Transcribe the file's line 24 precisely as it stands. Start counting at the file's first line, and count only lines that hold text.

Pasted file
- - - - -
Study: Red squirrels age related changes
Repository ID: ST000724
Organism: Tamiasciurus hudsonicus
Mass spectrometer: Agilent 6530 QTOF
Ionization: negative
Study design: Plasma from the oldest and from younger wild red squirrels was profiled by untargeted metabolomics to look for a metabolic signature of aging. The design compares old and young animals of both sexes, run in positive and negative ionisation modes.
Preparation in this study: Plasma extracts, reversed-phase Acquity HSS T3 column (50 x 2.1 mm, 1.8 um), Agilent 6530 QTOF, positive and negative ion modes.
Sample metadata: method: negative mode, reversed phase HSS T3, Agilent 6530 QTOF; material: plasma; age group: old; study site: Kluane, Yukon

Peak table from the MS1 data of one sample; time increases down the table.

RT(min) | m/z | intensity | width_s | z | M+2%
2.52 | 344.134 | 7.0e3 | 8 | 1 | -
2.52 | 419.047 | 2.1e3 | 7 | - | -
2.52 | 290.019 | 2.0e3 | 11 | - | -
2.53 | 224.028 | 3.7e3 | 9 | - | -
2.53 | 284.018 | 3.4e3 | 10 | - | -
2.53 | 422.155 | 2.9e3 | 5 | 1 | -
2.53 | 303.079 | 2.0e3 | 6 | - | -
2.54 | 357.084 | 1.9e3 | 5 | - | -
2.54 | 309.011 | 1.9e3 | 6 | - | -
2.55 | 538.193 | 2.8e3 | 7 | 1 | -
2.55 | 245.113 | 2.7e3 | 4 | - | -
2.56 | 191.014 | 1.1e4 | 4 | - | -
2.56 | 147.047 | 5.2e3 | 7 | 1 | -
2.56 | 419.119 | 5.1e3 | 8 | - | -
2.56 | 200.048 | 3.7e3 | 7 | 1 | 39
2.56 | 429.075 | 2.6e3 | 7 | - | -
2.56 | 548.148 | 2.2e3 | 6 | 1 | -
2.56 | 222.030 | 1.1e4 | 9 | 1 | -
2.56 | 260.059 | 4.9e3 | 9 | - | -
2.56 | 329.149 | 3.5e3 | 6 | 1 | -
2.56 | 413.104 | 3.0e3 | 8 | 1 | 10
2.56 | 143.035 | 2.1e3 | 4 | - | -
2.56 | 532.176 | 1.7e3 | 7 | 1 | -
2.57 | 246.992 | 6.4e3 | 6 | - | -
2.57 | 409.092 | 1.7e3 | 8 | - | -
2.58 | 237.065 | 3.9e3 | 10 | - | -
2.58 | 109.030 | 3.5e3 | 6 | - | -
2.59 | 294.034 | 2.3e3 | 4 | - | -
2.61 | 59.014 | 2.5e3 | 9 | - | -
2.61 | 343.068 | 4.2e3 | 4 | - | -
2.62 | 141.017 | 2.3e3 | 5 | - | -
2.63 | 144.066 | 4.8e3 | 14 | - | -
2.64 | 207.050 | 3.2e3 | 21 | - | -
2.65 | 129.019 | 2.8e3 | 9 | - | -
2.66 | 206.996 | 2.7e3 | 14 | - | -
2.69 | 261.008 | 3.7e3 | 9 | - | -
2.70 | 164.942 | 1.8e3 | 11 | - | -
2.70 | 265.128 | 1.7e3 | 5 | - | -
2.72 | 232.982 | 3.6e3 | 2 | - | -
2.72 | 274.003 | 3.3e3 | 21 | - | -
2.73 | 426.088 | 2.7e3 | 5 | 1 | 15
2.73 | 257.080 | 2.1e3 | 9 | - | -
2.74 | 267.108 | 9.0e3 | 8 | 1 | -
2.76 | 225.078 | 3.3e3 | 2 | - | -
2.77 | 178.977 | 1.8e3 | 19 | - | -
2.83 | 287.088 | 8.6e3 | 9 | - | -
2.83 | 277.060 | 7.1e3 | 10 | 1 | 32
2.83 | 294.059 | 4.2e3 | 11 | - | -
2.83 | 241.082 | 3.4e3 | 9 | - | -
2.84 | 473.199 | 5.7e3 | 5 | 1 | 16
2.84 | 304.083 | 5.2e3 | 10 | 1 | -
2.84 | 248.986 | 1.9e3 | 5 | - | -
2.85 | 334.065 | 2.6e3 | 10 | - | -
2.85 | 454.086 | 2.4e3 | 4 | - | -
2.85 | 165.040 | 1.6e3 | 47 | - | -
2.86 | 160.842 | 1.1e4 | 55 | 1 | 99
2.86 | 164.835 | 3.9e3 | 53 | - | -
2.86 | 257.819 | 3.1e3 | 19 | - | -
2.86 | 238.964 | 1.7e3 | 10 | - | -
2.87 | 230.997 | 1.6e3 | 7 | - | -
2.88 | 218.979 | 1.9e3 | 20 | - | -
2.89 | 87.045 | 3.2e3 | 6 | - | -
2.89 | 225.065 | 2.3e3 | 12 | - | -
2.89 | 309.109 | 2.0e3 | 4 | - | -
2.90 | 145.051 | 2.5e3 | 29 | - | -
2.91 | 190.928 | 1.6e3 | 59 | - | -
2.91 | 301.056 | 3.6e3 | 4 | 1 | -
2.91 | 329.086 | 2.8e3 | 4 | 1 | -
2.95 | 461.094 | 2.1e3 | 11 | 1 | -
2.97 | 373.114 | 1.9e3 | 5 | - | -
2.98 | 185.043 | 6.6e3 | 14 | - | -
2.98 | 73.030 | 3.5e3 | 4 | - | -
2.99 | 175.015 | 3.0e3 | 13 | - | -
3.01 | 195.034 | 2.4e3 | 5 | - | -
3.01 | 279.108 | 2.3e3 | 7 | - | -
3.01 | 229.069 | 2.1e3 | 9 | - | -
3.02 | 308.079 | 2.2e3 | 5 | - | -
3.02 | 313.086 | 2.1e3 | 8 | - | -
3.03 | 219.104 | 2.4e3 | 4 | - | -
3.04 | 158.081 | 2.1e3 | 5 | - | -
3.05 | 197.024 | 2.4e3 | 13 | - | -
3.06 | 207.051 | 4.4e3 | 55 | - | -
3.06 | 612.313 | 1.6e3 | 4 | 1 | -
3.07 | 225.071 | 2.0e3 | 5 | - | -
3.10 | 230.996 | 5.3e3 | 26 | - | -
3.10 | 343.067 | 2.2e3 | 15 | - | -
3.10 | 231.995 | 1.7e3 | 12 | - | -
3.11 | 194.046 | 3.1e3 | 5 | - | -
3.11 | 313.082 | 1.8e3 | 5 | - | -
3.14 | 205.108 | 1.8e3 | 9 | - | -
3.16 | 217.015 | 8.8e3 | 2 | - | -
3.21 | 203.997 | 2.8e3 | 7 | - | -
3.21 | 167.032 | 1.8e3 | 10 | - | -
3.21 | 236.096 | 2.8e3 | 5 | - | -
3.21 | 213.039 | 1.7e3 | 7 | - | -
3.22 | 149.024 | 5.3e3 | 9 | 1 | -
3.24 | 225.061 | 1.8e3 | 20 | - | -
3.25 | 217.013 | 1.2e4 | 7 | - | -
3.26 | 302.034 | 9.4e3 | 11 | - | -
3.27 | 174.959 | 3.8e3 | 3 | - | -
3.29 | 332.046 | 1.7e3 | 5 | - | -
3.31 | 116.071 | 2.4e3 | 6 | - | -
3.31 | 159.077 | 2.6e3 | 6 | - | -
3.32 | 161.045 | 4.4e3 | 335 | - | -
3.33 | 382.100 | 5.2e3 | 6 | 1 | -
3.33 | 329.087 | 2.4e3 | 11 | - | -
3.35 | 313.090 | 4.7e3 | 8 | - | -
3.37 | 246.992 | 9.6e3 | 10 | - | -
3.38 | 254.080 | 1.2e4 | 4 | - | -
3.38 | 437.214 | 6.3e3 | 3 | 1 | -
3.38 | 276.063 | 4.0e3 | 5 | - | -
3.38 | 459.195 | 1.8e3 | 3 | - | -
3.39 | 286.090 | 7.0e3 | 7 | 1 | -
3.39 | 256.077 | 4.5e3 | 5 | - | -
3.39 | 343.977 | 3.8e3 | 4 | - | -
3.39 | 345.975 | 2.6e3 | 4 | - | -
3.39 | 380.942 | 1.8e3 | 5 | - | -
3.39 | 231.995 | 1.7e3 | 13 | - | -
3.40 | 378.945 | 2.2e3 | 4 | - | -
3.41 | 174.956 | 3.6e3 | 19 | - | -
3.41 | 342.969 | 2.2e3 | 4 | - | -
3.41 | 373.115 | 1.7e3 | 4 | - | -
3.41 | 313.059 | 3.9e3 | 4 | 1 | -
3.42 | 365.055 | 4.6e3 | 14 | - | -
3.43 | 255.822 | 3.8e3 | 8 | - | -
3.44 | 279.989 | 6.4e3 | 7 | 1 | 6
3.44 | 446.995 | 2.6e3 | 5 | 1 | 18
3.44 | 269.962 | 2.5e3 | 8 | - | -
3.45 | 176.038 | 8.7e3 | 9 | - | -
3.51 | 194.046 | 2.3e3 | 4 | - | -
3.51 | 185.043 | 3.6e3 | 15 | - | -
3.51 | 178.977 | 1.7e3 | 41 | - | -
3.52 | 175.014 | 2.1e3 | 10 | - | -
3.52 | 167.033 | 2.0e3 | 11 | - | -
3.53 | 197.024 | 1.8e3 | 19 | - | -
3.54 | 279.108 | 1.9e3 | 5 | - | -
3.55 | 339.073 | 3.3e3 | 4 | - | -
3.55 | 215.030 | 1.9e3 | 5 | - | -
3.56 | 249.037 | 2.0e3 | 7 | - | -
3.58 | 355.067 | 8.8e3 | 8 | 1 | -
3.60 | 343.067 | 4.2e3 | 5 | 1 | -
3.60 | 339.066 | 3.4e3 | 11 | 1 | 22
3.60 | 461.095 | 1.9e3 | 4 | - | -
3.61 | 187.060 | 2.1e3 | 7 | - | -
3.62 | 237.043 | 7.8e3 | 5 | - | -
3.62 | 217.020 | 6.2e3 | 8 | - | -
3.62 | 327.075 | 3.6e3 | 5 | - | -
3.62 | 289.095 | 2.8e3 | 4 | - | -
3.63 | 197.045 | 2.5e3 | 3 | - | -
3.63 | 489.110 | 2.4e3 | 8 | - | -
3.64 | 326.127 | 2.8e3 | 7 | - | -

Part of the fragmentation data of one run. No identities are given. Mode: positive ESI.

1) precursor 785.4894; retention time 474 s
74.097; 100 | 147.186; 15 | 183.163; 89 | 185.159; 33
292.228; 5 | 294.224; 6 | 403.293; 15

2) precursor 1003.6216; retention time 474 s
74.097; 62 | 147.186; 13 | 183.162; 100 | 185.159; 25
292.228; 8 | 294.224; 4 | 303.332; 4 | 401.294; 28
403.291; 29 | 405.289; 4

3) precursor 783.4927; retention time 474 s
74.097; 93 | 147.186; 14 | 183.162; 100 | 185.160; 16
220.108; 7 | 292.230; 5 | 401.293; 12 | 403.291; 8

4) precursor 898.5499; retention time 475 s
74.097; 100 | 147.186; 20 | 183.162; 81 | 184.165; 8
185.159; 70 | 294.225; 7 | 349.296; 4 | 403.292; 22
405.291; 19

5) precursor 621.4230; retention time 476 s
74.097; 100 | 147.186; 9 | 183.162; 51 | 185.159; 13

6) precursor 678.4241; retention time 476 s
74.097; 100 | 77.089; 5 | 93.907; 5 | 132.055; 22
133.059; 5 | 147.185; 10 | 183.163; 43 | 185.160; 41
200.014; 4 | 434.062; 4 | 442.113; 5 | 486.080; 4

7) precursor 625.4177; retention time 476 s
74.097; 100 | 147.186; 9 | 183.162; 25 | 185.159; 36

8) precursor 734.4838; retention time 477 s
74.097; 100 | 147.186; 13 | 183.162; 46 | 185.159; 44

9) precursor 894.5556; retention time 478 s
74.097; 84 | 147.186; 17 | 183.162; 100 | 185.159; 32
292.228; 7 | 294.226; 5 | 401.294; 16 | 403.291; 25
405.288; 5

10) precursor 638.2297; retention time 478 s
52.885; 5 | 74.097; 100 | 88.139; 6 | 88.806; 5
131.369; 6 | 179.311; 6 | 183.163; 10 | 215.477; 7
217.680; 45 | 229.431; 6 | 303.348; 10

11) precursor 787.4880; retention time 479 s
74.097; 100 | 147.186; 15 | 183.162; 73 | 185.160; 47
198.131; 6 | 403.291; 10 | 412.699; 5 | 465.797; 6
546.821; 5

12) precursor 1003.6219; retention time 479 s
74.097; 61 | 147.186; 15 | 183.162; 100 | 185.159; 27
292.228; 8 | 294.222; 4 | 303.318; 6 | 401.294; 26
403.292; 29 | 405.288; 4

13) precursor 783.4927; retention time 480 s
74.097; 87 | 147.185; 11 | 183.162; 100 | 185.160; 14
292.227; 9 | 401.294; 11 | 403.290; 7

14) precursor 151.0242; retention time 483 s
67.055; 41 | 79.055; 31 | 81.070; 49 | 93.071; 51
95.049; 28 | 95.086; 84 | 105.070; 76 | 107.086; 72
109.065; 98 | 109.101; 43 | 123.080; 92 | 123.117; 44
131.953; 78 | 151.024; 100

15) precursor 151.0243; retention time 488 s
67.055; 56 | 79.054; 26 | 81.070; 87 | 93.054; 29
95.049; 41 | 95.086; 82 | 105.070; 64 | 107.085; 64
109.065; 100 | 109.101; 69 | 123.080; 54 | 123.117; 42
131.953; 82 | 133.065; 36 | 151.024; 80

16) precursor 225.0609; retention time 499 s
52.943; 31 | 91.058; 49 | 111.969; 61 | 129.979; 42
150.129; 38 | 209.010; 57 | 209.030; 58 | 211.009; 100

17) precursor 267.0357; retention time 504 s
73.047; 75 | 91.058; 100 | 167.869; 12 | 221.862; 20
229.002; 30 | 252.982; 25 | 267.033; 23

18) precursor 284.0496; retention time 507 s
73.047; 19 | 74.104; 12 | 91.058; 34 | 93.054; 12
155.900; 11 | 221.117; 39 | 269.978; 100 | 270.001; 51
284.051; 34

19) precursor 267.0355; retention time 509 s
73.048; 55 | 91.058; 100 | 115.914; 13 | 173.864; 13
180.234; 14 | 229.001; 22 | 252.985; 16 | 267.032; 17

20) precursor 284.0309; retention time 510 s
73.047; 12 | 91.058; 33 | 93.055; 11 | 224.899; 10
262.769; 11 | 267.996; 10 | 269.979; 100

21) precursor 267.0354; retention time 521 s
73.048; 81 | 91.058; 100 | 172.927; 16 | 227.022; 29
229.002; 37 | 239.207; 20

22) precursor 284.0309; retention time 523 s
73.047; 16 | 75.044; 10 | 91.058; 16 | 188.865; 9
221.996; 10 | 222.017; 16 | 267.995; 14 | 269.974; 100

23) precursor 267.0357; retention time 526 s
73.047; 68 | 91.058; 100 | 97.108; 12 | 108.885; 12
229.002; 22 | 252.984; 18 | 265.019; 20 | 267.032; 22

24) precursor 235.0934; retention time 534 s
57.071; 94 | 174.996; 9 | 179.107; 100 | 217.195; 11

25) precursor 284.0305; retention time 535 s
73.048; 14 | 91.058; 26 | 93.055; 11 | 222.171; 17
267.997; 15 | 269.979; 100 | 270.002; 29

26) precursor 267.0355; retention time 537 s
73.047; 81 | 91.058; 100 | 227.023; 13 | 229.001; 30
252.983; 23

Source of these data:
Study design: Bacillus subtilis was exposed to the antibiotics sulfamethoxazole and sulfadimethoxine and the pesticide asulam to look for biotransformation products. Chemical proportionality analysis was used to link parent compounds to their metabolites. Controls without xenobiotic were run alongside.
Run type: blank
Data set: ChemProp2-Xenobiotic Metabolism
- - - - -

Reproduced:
2.56 | 419.119 | 5.1e3 | 8 | - | -